Also, Sam keeps asking me if I’m a witch because we see a toad or two every night, and I recently rescued a bat with the help of BUND Heidleberg.


Rescuing a Bat in Heidelberg, Germany


As far as the bat story goes, we found a bat that looked worse for wear on the sidewalk outside of our apartment. I poked it to check if it was alive, and it was!


We brought the bat up to the apartment, warmed it up, and gave it some water. Then, it started moving around, so we tried to release it.


Turns out, the little guy was too tired to fly away, so we kept him overnight and bought him some mealworms in the morning. I had to feed him by hand, but he perked up a lot after eating – just in time for the BUND representative to take him away for proper care.


I emailed for an update today, so I will keep you guys in the loop, but rescuing a bat was definitely not on my Heidelberg Bingo card. What a fun, sweet little adventure.


Life Here Is a Lot Easier


One other thing I have to acknowledge is that life in Germany is much easier than it was in the United States. I know part of that is moving from the big city of Los Angeles to the significantly smaller city of Heidelberg, but a lot of it is cultural, too.


Here, necessities are affordable, and luxuries are expensive. Back in Los Angeles, it making a nice meal at home and going out to a restaurant cost about the same amount. Food has gotten so expensive in LA that my friend, Adanna, has opted for meal kits instead of grocery shopping because groceries cost too much. That’s actually crazy.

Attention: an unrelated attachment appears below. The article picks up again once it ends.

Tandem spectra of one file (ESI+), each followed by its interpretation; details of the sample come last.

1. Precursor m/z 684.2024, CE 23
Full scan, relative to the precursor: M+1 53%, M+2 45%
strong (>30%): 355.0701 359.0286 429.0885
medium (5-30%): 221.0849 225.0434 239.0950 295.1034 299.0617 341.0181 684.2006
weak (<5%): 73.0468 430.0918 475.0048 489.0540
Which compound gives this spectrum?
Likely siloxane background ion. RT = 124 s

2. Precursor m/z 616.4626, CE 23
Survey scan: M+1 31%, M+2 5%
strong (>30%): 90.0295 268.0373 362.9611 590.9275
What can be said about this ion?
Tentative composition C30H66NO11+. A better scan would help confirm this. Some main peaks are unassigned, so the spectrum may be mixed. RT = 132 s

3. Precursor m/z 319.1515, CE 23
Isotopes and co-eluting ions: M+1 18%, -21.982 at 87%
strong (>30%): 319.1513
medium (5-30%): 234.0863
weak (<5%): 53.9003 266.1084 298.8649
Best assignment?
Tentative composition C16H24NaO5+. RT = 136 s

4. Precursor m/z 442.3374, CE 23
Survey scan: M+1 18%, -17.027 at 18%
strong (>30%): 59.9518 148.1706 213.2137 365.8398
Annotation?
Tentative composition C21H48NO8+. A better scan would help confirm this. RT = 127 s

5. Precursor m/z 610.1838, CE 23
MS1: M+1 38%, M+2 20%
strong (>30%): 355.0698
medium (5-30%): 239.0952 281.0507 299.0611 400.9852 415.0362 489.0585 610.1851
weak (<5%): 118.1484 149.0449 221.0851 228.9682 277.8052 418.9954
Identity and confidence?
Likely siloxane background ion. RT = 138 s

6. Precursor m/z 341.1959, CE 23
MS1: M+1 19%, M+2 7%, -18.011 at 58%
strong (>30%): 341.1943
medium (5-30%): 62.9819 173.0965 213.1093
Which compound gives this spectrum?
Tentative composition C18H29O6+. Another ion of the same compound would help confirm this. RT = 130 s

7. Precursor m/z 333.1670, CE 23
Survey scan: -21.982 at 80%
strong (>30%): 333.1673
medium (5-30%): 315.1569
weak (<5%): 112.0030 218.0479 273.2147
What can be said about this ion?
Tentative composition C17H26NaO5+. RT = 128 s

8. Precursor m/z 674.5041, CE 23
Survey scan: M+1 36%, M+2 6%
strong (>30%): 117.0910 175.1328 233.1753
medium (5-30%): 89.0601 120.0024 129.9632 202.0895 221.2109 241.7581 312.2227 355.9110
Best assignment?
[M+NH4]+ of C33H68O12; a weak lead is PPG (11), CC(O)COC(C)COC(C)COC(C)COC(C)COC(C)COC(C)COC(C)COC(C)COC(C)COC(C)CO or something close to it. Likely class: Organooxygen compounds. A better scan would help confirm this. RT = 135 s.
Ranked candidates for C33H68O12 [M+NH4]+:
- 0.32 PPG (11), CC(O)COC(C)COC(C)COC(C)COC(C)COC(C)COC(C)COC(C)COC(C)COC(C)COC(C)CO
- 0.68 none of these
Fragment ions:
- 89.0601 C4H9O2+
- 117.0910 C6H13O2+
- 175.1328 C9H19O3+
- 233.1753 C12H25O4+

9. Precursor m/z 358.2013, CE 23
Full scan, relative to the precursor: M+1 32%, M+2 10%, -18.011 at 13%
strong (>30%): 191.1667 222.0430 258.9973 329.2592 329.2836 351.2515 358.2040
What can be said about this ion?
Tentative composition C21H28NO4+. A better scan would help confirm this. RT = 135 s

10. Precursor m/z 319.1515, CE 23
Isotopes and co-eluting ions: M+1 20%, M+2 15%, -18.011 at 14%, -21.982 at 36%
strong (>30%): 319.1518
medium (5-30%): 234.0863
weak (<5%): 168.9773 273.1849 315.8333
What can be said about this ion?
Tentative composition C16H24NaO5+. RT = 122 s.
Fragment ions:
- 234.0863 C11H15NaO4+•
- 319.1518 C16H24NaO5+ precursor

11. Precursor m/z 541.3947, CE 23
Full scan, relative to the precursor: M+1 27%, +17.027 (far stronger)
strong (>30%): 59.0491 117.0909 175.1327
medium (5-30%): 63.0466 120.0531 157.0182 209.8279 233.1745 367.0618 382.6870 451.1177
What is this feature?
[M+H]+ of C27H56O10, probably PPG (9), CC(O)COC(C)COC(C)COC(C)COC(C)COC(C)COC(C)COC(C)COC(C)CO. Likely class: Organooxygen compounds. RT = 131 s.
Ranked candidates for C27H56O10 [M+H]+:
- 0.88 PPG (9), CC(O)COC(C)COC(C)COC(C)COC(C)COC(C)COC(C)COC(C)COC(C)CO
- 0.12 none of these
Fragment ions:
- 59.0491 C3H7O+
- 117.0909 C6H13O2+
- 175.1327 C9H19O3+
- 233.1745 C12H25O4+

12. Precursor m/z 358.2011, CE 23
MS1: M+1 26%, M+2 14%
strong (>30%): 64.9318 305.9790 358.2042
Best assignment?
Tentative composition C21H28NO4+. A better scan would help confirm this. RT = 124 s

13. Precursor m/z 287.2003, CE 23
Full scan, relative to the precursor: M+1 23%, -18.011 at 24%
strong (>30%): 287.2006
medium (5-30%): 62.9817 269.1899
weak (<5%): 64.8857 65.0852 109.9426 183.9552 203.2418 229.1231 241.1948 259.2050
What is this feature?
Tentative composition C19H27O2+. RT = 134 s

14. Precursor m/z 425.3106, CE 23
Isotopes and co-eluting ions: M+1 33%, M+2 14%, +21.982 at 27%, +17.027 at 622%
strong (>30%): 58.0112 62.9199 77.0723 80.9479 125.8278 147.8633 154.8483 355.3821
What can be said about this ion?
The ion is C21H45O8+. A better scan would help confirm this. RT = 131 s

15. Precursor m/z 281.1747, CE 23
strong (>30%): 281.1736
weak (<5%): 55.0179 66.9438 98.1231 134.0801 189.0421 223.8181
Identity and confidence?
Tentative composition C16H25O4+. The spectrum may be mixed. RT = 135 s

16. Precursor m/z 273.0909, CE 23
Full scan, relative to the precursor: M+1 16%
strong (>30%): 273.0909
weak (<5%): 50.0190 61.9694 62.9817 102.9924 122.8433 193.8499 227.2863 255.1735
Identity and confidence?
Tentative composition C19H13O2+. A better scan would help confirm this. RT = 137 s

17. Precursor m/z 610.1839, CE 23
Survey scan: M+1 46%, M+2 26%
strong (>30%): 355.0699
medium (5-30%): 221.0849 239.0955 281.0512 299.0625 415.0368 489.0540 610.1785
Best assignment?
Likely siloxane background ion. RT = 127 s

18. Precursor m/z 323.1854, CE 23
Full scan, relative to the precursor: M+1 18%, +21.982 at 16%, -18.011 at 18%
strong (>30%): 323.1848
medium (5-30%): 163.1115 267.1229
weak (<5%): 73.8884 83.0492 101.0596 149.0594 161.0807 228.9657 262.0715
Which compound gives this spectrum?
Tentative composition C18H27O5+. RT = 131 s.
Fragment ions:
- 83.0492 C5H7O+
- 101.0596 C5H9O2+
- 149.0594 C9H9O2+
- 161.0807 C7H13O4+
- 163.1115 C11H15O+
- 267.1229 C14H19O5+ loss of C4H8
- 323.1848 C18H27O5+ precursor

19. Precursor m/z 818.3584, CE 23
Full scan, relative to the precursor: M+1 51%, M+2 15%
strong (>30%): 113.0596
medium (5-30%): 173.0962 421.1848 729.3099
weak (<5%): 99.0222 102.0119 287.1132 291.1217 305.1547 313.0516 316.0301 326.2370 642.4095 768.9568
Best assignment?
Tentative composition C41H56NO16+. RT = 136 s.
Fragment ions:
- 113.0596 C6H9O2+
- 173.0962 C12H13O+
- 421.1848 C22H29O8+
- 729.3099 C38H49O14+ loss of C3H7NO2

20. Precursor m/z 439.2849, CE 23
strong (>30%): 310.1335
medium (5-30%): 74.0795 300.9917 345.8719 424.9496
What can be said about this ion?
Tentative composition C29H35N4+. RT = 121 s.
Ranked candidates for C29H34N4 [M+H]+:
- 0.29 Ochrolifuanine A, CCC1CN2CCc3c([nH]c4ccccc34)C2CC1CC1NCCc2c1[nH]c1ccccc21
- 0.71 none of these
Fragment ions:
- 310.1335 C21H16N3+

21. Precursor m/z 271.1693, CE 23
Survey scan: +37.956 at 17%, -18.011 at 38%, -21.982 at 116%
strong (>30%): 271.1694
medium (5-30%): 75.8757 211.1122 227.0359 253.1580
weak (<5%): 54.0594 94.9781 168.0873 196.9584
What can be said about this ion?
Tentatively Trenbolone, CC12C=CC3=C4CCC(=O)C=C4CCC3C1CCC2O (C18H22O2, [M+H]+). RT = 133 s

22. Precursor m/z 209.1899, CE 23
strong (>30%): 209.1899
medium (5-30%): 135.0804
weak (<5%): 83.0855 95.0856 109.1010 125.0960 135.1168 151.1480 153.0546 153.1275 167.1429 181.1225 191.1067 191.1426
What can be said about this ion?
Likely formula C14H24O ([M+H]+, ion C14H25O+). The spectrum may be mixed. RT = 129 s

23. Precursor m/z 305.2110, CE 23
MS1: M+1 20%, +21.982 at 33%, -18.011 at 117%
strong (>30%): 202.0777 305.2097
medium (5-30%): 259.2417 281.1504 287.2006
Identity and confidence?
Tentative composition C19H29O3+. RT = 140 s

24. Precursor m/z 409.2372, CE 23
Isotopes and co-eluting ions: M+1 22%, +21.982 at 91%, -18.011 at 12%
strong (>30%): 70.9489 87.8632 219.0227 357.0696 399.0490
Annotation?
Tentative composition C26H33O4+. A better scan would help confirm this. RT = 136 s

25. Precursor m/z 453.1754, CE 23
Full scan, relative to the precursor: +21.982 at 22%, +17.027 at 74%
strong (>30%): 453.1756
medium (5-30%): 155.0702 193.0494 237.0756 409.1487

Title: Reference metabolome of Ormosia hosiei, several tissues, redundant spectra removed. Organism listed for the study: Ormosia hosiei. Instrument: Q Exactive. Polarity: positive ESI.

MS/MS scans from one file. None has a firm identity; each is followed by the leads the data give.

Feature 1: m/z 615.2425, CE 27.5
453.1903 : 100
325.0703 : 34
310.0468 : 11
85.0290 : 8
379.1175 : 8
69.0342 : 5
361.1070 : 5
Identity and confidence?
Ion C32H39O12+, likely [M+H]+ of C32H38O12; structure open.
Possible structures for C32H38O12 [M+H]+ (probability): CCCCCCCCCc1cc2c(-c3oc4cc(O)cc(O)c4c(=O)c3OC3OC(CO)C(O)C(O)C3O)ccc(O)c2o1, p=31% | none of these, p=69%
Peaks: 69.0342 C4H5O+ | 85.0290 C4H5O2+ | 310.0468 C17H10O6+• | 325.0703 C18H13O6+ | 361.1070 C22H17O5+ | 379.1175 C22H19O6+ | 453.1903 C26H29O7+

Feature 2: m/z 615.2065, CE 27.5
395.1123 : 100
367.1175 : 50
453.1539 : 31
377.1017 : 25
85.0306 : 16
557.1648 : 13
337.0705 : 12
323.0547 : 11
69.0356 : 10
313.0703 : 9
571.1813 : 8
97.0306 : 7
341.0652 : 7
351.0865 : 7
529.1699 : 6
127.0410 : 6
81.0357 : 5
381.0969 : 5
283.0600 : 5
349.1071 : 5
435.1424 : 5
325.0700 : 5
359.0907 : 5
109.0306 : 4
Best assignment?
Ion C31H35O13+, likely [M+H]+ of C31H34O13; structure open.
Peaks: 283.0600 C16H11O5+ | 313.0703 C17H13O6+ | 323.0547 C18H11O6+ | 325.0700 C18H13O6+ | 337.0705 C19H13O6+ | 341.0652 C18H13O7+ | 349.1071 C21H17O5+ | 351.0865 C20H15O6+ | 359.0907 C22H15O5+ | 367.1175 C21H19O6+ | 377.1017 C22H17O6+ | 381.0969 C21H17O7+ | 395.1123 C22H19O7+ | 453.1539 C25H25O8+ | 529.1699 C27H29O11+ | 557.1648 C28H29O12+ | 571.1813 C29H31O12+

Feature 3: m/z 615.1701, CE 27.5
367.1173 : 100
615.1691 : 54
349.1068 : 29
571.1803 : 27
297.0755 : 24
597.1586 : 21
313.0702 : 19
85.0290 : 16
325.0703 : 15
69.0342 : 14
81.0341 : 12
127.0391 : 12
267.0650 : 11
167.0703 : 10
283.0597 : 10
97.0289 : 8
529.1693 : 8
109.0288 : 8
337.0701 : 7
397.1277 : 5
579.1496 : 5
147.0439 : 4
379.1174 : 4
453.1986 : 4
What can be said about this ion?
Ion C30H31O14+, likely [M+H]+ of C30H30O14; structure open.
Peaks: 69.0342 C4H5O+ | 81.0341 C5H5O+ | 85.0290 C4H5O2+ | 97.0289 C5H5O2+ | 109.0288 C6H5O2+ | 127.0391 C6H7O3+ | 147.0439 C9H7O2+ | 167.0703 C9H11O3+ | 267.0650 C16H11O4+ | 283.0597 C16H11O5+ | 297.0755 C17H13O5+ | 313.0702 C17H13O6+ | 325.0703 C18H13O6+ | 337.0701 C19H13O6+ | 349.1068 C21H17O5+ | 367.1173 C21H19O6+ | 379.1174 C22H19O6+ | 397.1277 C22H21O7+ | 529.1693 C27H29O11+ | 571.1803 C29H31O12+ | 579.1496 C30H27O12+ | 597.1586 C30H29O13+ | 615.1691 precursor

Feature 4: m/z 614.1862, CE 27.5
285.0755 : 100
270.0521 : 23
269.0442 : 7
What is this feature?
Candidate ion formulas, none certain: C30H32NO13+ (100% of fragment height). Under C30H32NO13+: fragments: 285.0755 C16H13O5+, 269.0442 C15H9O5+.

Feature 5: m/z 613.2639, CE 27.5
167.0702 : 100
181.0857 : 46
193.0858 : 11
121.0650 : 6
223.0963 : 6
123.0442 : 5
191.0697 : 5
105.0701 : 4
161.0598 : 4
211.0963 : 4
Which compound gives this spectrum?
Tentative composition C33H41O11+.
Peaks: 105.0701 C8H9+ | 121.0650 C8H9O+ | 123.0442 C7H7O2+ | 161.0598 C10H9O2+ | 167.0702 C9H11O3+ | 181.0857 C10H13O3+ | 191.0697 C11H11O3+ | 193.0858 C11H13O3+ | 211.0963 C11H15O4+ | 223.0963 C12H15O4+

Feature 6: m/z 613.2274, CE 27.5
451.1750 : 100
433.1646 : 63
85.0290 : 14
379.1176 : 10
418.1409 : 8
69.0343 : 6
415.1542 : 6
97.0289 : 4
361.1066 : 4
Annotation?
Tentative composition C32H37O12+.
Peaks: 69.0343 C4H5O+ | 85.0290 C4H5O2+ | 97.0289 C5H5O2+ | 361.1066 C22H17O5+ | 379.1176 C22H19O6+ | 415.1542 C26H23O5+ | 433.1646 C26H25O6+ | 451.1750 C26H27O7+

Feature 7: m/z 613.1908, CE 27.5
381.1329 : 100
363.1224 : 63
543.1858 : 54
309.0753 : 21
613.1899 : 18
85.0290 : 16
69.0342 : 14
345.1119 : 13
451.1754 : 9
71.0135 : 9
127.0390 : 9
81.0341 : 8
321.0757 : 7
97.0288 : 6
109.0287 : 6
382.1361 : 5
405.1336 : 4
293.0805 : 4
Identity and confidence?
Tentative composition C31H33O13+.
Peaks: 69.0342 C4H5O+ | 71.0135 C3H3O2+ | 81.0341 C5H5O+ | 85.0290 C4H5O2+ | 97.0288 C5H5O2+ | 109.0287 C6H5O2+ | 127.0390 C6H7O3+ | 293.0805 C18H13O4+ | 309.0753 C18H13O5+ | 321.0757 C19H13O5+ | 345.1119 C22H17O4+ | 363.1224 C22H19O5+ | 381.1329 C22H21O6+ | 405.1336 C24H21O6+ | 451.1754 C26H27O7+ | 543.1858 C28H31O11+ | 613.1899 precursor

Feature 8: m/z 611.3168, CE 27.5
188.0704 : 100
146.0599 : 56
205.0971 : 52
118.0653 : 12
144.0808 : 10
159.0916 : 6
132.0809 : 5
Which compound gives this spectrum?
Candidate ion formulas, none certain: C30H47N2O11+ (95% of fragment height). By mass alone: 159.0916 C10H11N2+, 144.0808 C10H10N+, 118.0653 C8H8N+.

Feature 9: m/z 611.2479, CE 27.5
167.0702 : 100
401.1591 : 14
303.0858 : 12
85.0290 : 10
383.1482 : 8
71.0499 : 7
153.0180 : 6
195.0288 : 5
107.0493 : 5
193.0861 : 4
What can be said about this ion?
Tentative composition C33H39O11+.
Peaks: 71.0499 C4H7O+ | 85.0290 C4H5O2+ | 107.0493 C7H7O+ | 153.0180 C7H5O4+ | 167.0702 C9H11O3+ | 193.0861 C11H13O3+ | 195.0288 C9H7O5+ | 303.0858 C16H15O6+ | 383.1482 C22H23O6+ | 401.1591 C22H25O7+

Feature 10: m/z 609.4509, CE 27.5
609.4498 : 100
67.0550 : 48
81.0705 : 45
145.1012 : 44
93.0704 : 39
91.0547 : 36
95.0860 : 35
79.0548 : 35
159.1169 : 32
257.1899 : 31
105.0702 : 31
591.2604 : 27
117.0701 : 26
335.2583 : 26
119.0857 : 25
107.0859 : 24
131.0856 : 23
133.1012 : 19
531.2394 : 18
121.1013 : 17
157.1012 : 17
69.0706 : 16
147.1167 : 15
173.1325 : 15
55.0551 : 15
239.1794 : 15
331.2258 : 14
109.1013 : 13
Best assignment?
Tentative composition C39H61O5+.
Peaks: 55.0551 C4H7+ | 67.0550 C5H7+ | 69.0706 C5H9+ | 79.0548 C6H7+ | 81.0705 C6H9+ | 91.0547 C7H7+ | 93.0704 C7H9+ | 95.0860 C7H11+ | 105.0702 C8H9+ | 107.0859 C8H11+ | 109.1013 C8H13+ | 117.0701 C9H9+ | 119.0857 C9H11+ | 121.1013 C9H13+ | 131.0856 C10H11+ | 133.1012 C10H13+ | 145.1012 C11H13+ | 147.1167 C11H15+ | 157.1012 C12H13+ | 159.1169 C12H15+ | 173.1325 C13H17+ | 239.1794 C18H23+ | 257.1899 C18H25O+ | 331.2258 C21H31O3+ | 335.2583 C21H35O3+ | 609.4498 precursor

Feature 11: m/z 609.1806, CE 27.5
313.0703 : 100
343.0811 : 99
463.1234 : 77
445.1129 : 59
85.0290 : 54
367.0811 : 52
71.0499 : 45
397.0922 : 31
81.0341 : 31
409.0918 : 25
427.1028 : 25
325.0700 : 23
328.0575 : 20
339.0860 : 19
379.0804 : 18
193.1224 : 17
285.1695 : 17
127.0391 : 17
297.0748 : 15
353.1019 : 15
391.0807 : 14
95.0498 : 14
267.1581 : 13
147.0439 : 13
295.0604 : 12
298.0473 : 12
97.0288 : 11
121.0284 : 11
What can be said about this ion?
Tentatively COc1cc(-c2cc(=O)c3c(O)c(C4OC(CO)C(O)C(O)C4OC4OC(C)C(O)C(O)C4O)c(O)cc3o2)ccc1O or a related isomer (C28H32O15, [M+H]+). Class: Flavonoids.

Meanwhile, every time we go to the grocery store in Heidelberg, it costs about €30 or €40 to fill two reusable bags. These two bags contain a weeks’ worth of breakfasts, a few lunches, and five or six meals for dinner.


Put simply, the cost of living is so much more manageable here than it was in LA.


We can also walk everywhere, which is better for our bodies – and we don’t have to deal with all the expenses associated with a car.


If we are tired or pressed for time, there’s also an affordable, functional public transit system, which is awesome.


In addition to being more affordable, life here revolves less around work. Germans work no more than 40 hours a week, they always take lunch, and if people are out sick or on vacation, everyone else just adjusts.


This has been a bit inconvenient, as my laptop needs a repair, and the two Apple technicians in Heidelberg are either sick or on vacation, but I’m happy to know everyone here has time to care for themselves.